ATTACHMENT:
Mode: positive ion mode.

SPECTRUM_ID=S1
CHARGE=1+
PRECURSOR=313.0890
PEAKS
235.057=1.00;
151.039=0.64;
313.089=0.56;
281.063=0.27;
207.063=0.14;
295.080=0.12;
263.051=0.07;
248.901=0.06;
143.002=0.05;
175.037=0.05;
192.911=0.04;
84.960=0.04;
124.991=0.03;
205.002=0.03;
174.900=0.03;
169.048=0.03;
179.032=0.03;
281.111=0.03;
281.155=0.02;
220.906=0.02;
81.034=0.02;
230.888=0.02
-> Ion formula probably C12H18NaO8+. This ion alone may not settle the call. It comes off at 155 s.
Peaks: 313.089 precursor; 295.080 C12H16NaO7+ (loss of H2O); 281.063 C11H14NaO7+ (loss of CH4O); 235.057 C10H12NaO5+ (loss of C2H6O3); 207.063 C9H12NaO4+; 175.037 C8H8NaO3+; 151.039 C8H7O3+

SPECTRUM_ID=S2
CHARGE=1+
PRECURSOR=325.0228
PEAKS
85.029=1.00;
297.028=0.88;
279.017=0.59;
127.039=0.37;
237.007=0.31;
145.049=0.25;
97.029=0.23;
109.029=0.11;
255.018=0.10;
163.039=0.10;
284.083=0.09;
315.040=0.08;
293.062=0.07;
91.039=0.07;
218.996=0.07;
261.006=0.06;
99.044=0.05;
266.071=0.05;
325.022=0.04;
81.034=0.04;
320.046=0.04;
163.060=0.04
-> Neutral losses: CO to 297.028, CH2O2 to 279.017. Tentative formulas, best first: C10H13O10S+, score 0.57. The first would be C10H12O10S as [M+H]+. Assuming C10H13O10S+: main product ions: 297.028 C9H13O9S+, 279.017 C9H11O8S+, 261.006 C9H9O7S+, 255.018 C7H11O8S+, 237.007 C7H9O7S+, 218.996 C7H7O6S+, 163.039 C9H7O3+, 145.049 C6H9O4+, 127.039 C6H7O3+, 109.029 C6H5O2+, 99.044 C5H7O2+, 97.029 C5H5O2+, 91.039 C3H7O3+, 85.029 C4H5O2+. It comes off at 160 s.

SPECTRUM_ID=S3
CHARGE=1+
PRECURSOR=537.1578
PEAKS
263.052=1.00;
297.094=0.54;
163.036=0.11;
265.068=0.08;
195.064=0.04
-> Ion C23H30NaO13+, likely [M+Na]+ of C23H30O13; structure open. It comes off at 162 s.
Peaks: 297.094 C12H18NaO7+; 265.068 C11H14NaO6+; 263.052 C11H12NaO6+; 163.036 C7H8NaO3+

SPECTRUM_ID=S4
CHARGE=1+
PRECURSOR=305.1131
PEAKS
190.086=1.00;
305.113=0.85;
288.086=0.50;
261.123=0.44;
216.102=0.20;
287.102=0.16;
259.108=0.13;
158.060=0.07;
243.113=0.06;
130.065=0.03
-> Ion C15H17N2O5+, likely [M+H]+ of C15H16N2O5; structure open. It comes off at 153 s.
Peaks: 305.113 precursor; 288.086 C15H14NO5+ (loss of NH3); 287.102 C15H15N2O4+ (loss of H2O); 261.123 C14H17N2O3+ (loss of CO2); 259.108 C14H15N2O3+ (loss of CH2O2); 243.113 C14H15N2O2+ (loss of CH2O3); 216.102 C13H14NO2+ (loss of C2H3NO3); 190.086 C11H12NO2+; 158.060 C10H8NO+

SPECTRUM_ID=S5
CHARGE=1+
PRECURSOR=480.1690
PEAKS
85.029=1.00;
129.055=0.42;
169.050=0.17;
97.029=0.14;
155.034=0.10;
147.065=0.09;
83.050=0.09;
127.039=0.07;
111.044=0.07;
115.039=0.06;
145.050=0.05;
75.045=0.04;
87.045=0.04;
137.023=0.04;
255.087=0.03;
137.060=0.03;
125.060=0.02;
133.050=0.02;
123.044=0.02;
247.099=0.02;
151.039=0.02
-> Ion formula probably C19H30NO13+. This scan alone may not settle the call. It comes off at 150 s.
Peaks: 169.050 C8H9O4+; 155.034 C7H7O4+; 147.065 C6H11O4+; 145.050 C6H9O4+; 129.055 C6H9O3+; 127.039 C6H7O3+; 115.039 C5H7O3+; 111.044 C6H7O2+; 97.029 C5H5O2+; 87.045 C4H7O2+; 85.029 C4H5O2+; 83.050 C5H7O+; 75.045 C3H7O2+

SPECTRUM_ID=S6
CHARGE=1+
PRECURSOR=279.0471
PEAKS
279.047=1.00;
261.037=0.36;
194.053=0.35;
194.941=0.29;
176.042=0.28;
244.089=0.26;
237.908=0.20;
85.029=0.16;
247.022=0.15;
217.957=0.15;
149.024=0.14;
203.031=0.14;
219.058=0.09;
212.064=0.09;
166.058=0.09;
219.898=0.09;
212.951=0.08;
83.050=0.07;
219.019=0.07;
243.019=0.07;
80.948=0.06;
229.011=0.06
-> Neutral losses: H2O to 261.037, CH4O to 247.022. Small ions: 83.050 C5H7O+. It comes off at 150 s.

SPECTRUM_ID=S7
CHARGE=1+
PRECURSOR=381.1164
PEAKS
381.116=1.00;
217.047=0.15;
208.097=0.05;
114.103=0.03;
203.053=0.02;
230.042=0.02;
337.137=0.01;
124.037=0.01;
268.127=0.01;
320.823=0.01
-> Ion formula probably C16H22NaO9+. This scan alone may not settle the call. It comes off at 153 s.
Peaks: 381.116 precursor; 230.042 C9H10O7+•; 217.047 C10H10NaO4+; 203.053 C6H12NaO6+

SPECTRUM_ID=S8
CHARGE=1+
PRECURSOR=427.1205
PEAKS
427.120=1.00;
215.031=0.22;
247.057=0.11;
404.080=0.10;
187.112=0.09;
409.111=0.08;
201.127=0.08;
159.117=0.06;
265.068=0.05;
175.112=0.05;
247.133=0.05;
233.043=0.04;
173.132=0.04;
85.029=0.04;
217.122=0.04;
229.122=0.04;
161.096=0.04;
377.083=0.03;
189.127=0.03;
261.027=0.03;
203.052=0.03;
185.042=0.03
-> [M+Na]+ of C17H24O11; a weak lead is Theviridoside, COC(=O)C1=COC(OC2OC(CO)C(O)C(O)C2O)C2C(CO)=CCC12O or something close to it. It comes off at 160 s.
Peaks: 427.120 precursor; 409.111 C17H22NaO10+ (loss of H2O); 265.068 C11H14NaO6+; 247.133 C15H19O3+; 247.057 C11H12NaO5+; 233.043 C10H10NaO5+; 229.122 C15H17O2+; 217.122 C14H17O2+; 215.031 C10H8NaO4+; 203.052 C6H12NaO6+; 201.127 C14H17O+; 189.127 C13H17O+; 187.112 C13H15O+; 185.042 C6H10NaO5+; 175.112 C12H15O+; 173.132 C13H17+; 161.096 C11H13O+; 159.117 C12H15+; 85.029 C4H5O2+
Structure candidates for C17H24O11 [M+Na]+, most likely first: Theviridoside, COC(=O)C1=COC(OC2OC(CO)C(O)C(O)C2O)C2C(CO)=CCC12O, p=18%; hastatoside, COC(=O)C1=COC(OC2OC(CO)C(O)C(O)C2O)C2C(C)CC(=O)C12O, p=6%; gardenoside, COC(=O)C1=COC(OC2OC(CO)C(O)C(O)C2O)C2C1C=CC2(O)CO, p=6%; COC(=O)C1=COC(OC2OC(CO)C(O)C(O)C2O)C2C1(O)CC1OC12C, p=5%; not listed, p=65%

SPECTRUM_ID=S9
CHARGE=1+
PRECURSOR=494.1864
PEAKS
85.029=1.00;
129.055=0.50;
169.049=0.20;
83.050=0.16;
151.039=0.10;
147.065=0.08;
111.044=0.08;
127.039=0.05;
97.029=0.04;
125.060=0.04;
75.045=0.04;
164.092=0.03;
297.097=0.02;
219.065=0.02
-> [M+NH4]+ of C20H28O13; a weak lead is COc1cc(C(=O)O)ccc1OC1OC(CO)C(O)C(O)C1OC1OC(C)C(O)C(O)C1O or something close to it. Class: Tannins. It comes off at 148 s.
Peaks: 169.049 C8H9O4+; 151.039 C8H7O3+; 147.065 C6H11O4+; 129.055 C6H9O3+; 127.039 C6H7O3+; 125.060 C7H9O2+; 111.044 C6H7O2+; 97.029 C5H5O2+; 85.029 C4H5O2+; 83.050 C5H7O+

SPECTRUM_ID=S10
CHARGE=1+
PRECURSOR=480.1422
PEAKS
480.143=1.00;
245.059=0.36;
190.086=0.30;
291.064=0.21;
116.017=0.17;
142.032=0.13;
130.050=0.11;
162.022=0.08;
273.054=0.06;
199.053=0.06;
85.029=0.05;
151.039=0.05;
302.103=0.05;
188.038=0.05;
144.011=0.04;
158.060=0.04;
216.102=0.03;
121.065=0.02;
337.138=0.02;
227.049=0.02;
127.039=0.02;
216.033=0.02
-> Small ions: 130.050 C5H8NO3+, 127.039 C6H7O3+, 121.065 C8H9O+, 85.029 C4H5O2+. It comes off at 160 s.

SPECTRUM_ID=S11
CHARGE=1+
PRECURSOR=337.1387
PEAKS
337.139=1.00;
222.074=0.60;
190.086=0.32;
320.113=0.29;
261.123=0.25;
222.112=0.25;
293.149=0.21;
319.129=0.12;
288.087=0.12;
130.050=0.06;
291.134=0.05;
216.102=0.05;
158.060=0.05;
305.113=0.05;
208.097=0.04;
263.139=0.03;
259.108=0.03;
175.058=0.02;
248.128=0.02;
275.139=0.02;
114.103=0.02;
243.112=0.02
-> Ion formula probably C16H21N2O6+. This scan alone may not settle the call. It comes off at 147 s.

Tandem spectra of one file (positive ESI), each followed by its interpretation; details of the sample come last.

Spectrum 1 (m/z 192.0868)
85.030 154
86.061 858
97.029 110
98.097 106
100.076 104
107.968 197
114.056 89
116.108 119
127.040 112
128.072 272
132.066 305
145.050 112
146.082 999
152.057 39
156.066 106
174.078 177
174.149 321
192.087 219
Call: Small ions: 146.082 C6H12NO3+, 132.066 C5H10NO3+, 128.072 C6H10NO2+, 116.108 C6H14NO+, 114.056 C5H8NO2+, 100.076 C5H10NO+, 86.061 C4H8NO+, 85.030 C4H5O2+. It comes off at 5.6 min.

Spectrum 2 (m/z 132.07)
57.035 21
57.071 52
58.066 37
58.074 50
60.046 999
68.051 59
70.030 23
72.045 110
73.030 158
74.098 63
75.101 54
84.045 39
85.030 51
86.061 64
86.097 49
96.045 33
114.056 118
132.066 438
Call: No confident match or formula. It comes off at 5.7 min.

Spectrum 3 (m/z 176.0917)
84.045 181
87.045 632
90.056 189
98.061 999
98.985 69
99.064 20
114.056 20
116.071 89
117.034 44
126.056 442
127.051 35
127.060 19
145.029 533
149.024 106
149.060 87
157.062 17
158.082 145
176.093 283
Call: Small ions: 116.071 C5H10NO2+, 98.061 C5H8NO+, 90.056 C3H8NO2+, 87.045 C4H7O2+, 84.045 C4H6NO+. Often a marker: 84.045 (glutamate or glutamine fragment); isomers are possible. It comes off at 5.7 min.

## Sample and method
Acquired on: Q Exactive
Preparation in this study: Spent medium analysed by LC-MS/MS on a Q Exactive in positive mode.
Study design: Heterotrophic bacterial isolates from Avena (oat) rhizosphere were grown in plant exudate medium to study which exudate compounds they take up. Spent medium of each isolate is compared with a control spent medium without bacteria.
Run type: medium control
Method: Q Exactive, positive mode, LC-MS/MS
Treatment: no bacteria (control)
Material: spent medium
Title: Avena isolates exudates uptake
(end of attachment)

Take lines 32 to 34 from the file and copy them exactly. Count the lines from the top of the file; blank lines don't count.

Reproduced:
PRECURSOR=325.0228
PEAKS
85.029=1.00;